Do ticks and Lyme disease make you wary of going outdoors?
Make sure you know how to protect yourself, your pets, and your loved ones when you embark on an adventure.
The most effective way to prevent Lyme and other tick-borne diseases is to prevent tick bites.
What is Lyme disease?
Ontarians are fortunate to have a wealth of wilderness areas that provide us with ample opportunities to enjoy the outdoors. But one thing to watch out for when you’re outdoors, especially in wooded areas and areas with tall grasses, shrubs and bushes, is Lyme disease.
Lyme disease is transmitted to humans through the bite of an infected black-legged tick. Health officials are seeing an increase in the number of cases in the province each year.
This is due in part to the increase and expansion of blacklegged tick populations to new areas of the province.
One of the symptoms of Lyme disease is an expanding skin rash, which can appear 3 to 30 days after being bitten. However, many people never develop or see a rash. This can be very problematic as skipping treatment in the first stage of the disease will push you to the second stage.
In stages 2 and 3, other symptoms may develop, such as fever, chills, headache, fatigue, muscle and joint pain, problems with heartbeat, breathing, balance, and short-term memory. In rare cases, Lyme disease can lead to death.
It is important to see your healthcare provider as soon as possible if you have symptoms or do not feel well in the weeks after a tick bite. The sooner treatment is received, the better.
How do people get Lyme disease?
Blacklegged ticks cannot fly. Ticks settle in trees, brushy areas and tall grass. The tick waits in a crouch with its arms extended outward. The tick will attach itself to a passing person or animal when it crosses its path.
Ticks are known to feed on migratory birds and can be transported throughout the province.
Lyme disease is not transmitted from person to person; However, dogs and cats can carry blacklegged ticks inside and put families at risk of being bitten.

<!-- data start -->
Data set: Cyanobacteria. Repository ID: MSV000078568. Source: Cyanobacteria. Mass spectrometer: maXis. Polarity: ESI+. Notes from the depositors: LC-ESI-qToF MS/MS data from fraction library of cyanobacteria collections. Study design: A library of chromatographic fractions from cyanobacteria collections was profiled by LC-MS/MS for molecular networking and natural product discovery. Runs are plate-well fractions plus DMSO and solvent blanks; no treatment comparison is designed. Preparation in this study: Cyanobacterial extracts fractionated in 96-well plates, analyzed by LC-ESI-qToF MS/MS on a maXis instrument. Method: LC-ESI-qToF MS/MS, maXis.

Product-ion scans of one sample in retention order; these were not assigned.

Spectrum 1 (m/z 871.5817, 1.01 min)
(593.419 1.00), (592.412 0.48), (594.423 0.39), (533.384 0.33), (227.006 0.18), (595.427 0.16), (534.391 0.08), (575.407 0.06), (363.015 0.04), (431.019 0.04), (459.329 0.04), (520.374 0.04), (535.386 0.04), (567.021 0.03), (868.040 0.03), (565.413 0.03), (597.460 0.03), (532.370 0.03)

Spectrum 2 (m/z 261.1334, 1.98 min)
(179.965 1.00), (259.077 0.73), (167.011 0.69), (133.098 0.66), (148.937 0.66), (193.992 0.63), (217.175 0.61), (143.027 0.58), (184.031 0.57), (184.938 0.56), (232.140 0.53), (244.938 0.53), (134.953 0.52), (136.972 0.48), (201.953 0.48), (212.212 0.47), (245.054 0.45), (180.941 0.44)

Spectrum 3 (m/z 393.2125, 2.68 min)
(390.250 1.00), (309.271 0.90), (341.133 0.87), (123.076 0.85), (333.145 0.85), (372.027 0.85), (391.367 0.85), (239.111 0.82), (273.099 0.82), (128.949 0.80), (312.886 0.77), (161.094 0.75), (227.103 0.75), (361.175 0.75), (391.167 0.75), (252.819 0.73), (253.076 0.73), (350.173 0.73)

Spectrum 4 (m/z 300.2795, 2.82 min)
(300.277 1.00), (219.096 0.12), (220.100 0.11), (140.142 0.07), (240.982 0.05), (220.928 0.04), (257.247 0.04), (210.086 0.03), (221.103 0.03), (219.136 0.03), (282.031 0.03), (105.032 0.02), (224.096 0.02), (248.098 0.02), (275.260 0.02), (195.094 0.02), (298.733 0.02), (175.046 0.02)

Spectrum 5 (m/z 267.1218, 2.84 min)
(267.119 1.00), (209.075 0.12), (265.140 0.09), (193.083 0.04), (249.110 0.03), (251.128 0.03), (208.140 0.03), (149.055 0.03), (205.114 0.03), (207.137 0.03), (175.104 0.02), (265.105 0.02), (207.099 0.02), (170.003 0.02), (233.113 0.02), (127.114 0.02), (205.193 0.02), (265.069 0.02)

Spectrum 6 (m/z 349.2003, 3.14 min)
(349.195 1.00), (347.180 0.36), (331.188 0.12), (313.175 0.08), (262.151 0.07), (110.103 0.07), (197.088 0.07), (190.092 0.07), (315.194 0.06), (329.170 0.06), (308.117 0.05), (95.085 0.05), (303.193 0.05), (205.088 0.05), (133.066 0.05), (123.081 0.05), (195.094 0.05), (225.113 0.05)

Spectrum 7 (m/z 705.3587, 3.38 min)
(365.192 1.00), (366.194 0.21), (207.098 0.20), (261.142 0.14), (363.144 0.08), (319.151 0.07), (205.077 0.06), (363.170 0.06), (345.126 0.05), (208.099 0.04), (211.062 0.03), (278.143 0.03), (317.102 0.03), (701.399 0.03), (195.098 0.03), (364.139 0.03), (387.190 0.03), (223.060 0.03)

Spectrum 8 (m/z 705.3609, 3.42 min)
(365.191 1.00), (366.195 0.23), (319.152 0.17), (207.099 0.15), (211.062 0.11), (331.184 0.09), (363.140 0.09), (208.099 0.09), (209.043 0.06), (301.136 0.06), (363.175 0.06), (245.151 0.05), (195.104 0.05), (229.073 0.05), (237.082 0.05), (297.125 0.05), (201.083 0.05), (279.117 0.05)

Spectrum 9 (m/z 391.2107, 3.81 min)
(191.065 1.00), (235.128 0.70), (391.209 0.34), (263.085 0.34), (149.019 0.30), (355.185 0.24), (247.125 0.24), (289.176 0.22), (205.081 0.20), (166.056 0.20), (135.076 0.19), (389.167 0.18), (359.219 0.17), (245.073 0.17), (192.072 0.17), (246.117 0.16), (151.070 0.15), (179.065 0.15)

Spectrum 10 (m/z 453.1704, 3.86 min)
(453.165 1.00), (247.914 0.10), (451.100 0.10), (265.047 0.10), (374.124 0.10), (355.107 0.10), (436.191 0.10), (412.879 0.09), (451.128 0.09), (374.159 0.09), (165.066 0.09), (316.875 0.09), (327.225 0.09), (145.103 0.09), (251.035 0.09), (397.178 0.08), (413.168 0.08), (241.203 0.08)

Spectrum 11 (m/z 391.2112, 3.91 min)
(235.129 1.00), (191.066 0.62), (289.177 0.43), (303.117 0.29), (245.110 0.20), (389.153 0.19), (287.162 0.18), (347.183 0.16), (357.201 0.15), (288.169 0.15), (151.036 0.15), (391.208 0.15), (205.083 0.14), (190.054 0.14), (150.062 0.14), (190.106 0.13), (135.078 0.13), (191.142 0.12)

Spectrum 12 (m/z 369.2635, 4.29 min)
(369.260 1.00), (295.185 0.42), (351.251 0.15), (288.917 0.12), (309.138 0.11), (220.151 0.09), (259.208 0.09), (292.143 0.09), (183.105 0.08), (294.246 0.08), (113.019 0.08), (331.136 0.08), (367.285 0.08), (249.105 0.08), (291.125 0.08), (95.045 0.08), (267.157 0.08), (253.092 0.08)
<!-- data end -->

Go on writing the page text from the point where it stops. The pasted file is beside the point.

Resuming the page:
Check your pets daily for ticks and talk to your veterinarian about how to keep your pet protected from ticks. Remember that you are at risk by spending time in the same environments.
When you are in tick habitat, protect yourself by taking these precautions:
- Wear light-colored clothing. Makes ticks easier to spot.
- Wear closed-toed shoes and socks and a long-sleeved shirt tucked into long pants. Tuck your pants into your socks
- Use a tick repellent that has DEET or icaridin on your clothing and exposed skin (be sure to follow the manufacturer’s instructions).
- Check for ticks on your clothing and body at least once a day, paying special attention to areas such as the groin, belly button, armpits, scalp, and behind the ears and knees.
- Use a mirror to check the back of your body or ask someone else to do it for you. Don’t forget to check the box for children in your care.
- Place outdoor clothing in the dryer cycle for 60 minutes on high heat before washing to kill any ticks that may be difficult to see.
What happens if I find a tick?
- Grab around the swollen belly and squeeze the tick.
- Use a match, heat, or chemicals to try to remove the tick.
- Twist the tick as you remove it.
Current Lyme Disease Risk Areas in Ontario
While not all blacklegged ticks can cause Lyme disease, there has been an increase in the number of areas in Ontario where blacklegged ticks have been identified or are known to exist.
Ticks infected with Lyme and other diseases continue to spread as the climate in Canada warms. Ticks are moving further north with the help of migratory birds and their ability to survive mild winters.
For more details, review the Lyme disease risk area map below:
Although the probability is low, it is possible to find an infected tick almost anywhere in the province.
For more information, consult Public Health Ontario or the Ontario Ministry of Health.